2017-05-09 04 Beinn Ghlas summit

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Updated – the page about my father’s wartime exploits.

Posted by gm4uls on March 20, 2017

I was in the loft yesterday and found some old photographs taken by my father in 1944 in Yugoslavia (as it then was). I have updated the relevant page.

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Posted by gm4uls on December 26, 2016

2016-10-29-03-paulThere has been a lot going on in the world this year. For me, personally, the good propagation happened when my back was turned, and my doublet snapped and fell down. That was the bad news. The good news has nothing to do with amateur radio. I am pleased to announce that I am now the holder of a 1st Class BA (Honours) degree in English Literature, and am now studying for an MSc* in Literature and Modernity at the University of Edinburgh.

73 for 2017, everyone, and see you on the top end of HF, propagation allowing.

*Yes, Edinburgh awards ‘Master of Science’ in arts subjects.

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A 6m lash-up!

Posted by gm4uls on June 13, 2016


I must remove that trailing bit of wire – it’s what’s left of my doublet, which has snapped, leaving me bereft of 30m, 40m, and 60m. I have plans for a slightly longer replacement, which I may be able to tune on 80m. Watch this space. ©GM4ULS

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With MM3YVQ in the Forest of Ae

Posted by gm4uls on June 13, 2016

As you know, I post an occasional update on my daughter Ruth, MM3YVQ, the third generation ham in our family. Our latest activity was a 20Km hike in the Forest of Ae, Dumfries and Galloway, on which I was photographer and bag-man. We hiked mainly on Forestry Enterprise tracks, but at one point climbed a twisty mountain-bike trail, making sure we didn’t get in the way of any mountain-bikers. It was a Tuesday and blazing hot, so thankfully there weren’t many about.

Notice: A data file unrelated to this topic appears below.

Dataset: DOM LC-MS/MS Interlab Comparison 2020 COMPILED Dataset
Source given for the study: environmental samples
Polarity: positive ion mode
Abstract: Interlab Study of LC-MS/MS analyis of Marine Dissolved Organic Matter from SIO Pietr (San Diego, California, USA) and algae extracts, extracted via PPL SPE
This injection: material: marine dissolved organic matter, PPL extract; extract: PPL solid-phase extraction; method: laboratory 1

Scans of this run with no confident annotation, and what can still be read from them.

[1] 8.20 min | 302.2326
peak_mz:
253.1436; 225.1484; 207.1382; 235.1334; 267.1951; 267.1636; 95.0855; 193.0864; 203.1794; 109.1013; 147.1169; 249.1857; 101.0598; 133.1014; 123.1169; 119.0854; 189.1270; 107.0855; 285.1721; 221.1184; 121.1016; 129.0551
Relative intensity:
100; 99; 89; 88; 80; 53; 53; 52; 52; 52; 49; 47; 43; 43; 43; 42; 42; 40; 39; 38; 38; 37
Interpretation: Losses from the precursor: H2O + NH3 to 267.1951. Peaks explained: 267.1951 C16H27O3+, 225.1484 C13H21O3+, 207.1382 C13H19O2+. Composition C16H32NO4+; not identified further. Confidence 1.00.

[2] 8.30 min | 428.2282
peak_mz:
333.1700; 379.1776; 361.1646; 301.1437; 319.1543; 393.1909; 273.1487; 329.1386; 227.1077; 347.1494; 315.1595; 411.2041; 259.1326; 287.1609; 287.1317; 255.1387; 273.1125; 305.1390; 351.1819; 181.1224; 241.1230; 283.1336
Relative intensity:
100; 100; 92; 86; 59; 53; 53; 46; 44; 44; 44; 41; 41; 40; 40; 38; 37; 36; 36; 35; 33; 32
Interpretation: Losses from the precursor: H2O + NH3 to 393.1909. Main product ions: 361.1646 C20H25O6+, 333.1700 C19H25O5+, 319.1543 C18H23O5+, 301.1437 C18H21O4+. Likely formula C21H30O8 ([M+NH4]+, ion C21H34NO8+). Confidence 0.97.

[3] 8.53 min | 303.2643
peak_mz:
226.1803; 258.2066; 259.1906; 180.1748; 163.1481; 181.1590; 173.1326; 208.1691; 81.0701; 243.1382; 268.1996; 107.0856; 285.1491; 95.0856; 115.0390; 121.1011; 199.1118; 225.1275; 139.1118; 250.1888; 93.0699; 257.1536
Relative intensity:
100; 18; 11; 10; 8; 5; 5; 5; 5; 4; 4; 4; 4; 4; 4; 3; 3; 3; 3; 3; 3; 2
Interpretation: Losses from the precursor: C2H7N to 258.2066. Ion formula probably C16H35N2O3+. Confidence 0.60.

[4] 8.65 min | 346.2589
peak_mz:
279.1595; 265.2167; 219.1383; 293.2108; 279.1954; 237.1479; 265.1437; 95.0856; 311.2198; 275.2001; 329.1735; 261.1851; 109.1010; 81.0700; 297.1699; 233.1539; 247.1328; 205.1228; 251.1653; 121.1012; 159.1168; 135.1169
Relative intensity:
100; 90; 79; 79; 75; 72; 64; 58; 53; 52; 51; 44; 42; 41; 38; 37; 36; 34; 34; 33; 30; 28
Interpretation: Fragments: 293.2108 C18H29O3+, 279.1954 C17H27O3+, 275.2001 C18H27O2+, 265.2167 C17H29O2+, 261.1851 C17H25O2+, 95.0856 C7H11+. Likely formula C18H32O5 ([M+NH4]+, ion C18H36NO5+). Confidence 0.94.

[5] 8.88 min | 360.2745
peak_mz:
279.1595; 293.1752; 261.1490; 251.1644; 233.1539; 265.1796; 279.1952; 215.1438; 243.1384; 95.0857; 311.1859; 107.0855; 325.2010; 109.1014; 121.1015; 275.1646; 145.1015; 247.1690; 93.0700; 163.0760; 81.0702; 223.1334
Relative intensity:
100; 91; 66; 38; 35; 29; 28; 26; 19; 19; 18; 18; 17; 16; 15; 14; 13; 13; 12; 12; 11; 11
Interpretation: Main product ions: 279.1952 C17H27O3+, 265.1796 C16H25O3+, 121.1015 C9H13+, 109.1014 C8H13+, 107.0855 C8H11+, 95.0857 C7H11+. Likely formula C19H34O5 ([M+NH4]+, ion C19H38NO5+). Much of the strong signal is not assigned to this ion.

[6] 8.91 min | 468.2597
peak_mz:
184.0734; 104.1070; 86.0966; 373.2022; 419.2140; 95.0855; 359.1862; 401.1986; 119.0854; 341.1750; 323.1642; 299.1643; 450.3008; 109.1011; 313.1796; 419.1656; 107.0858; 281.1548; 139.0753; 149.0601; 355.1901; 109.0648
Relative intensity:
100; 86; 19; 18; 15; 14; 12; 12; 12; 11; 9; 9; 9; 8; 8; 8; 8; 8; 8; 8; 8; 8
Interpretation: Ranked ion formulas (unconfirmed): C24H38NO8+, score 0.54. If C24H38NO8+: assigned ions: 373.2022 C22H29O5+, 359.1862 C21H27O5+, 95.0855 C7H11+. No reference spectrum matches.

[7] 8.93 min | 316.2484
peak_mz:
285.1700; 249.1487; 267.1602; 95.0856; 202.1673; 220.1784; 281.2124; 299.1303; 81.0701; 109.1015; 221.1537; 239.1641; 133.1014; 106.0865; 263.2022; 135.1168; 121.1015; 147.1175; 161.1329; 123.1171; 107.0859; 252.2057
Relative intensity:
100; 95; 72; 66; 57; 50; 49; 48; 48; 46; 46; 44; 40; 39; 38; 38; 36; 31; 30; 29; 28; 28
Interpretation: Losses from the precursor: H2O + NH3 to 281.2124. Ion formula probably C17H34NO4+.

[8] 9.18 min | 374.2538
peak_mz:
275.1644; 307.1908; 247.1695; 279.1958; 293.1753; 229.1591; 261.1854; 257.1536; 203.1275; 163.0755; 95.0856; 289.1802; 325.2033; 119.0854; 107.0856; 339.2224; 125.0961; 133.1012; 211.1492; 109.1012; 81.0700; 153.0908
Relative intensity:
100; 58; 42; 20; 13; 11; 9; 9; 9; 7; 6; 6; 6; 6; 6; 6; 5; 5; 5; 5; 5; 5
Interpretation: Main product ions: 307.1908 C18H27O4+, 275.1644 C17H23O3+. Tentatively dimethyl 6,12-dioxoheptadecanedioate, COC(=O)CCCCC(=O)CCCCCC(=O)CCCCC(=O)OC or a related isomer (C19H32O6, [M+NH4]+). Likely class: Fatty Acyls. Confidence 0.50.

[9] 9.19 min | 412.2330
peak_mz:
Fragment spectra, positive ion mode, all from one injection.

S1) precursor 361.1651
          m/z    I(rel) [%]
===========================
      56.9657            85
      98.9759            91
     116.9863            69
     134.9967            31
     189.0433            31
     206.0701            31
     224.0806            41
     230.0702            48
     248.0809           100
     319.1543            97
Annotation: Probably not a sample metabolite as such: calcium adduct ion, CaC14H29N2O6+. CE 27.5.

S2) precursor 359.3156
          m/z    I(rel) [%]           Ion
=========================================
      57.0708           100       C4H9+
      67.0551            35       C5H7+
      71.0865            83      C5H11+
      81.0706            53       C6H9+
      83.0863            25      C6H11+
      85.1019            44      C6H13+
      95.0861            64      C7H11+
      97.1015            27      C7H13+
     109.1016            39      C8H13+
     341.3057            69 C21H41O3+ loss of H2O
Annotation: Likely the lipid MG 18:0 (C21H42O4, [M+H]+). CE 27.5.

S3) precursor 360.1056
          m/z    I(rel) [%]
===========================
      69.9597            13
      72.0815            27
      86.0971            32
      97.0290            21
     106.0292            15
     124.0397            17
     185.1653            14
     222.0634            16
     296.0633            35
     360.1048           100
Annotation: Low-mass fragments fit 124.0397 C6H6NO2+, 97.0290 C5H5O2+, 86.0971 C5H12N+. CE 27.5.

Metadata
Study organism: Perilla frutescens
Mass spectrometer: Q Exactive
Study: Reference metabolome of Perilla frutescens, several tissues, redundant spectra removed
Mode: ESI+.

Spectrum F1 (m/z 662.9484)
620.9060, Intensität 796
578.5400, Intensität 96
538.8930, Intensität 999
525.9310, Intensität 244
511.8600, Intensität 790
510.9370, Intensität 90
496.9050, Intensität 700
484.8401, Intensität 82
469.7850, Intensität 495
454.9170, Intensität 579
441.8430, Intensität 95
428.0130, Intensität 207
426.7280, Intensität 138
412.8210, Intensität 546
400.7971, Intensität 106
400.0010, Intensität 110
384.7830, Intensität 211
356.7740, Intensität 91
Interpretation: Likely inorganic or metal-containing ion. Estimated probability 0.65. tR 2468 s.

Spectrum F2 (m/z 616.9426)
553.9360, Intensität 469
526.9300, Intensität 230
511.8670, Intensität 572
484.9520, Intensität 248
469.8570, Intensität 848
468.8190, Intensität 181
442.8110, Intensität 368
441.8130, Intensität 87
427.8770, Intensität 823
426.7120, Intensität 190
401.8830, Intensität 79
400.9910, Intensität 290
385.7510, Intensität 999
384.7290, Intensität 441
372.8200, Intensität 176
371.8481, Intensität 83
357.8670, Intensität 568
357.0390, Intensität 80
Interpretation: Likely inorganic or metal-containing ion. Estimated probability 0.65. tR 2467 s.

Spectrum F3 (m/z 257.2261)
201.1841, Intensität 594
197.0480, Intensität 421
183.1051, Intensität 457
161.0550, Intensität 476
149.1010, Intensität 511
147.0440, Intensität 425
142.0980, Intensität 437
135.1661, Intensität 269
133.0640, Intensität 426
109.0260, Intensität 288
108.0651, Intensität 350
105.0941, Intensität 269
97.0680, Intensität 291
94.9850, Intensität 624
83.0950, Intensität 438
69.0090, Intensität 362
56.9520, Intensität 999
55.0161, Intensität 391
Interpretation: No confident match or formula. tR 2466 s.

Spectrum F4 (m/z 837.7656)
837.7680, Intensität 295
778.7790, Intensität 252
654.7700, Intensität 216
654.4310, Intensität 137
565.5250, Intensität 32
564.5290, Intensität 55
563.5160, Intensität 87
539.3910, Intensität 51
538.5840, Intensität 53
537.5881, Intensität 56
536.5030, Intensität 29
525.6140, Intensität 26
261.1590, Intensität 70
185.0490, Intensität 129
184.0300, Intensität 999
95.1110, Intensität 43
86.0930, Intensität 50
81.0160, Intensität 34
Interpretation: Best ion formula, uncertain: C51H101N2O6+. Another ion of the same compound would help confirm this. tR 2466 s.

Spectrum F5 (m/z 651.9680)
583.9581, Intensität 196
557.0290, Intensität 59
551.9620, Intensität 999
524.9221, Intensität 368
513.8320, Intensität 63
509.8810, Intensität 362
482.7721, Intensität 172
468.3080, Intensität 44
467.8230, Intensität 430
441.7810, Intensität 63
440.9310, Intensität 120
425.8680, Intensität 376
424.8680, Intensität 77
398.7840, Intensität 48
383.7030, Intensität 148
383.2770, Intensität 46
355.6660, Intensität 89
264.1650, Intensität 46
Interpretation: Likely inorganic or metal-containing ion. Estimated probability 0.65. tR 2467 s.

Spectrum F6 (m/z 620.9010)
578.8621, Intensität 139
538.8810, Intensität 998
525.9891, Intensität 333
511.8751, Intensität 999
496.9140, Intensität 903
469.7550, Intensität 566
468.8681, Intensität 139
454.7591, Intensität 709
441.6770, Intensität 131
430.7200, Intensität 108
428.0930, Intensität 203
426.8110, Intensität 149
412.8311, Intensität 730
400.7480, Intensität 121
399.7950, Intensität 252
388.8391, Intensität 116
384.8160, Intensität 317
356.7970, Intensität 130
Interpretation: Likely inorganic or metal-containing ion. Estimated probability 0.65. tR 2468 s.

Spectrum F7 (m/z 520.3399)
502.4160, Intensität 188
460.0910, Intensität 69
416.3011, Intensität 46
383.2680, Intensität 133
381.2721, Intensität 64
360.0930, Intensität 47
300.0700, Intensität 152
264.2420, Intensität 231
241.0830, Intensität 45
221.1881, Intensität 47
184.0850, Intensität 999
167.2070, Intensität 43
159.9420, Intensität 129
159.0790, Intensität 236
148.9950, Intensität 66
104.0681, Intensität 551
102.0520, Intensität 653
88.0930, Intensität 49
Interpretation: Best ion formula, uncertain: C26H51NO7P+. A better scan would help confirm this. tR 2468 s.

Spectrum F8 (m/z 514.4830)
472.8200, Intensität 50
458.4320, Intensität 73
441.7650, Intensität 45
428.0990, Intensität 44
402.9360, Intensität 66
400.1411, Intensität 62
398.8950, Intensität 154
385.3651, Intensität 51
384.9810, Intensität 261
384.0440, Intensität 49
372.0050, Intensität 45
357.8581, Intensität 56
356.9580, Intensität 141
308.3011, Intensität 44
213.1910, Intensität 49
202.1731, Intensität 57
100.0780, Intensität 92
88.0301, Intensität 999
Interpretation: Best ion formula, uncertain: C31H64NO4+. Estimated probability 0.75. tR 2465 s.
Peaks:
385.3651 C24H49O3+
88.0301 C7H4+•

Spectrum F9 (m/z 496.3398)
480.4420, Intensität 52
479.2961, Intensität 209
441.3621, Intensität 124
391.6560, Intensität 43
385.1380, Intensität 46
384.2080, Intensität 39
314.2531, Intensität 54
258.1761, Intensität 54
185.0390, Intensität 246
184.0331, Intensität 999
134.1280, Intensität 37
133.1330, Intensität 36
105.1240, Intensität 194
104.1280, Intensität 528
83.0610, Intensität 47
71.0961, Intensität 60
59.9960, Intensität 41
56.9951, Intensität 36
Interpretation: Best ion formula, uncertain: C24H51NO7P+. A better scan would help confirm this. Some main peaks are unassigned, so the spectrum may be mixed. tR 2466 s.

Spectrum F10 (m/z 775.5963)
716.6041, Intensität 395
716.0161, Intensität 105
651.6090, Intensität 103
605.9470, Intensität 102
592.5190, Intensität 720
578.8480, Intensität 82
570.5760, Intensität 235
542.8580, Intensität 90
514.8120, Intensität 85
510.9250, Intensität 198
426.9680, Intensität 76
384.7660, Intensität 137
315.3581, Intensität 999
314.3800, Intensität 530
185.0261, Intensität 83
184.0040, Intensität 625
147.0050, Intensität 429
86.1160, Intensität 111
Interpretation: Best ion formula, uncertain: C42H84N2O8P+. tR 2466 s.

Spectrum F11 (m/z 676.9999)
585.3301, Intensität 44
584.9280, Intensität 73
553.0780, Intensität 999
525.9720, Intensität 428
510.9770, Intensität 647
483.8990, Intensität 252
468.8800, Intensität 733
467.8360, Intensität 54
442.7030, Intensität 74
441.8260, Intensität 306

The point of the trek was to gather information for her MSc dissertation, which is to do with a project Glasgow University is undertaking for SEPA, the Scottish Environmental Protection Agency, all about sediment and channel-change in the Water of Ae, a river in southern Scotland. Ruth made many interesting and surprising observations about the upper reaches of the river and its upland tributaries, and hopes that these will inform her dissertation.

We went as far as the fairly new Array F of the Harestanes Wind Farm (see the picture below). We would have liked to go on to the source at the Pot of Ae – in fact we would have liked to climb Queensberry*, the nearby high spot, at 697m/2287ft – but we didn’t have enough time. The hike took over four hours on the outward journey, with stops to fix our position on GPS, make observations, and take photographs, and a forced march of two-and-a-half hours on the return leg.

2016-06-07 03a Ruth, Harestanes wind farm


As well as Ruth’s scientific observations, I did some wild-life spotting. It amazed me just how far into the upland area I could hear the spring call of chaffinches. They were everywhere and in great numbers. I wouldn’t have expected to hear the spring call this far into summer. We also spotted a slow worm by the trackside. This fascinating creature looks like a snake, but is in fact a legless lizard. This is the first time that either of us had ever seen one.

2016-06-07 05 slow worm.png


The Water of Ae is a very beautiful little river, particularly in the stretch between Ae Village and the footbridge above Dan’s Pool. Minor roads beyond Ae Village take you to tributaries such as Capel Water, and to little places that tourists seldom visit. It’s a lovely part of the country.

2016-06-08 03a NX96182-96365 Caperl Water (trib) conf w Garroch Water (sub-trib)

The confluence of Capel Water, a tributary of the Water of Ae, and Garroch Water, with Queensberry in the distance topped with cloud. ©GM4ULS

*For those of you are interested, Queensberry is a ‘Marilyn’, a ‘Donald’, and a ‘Graham’. 🙂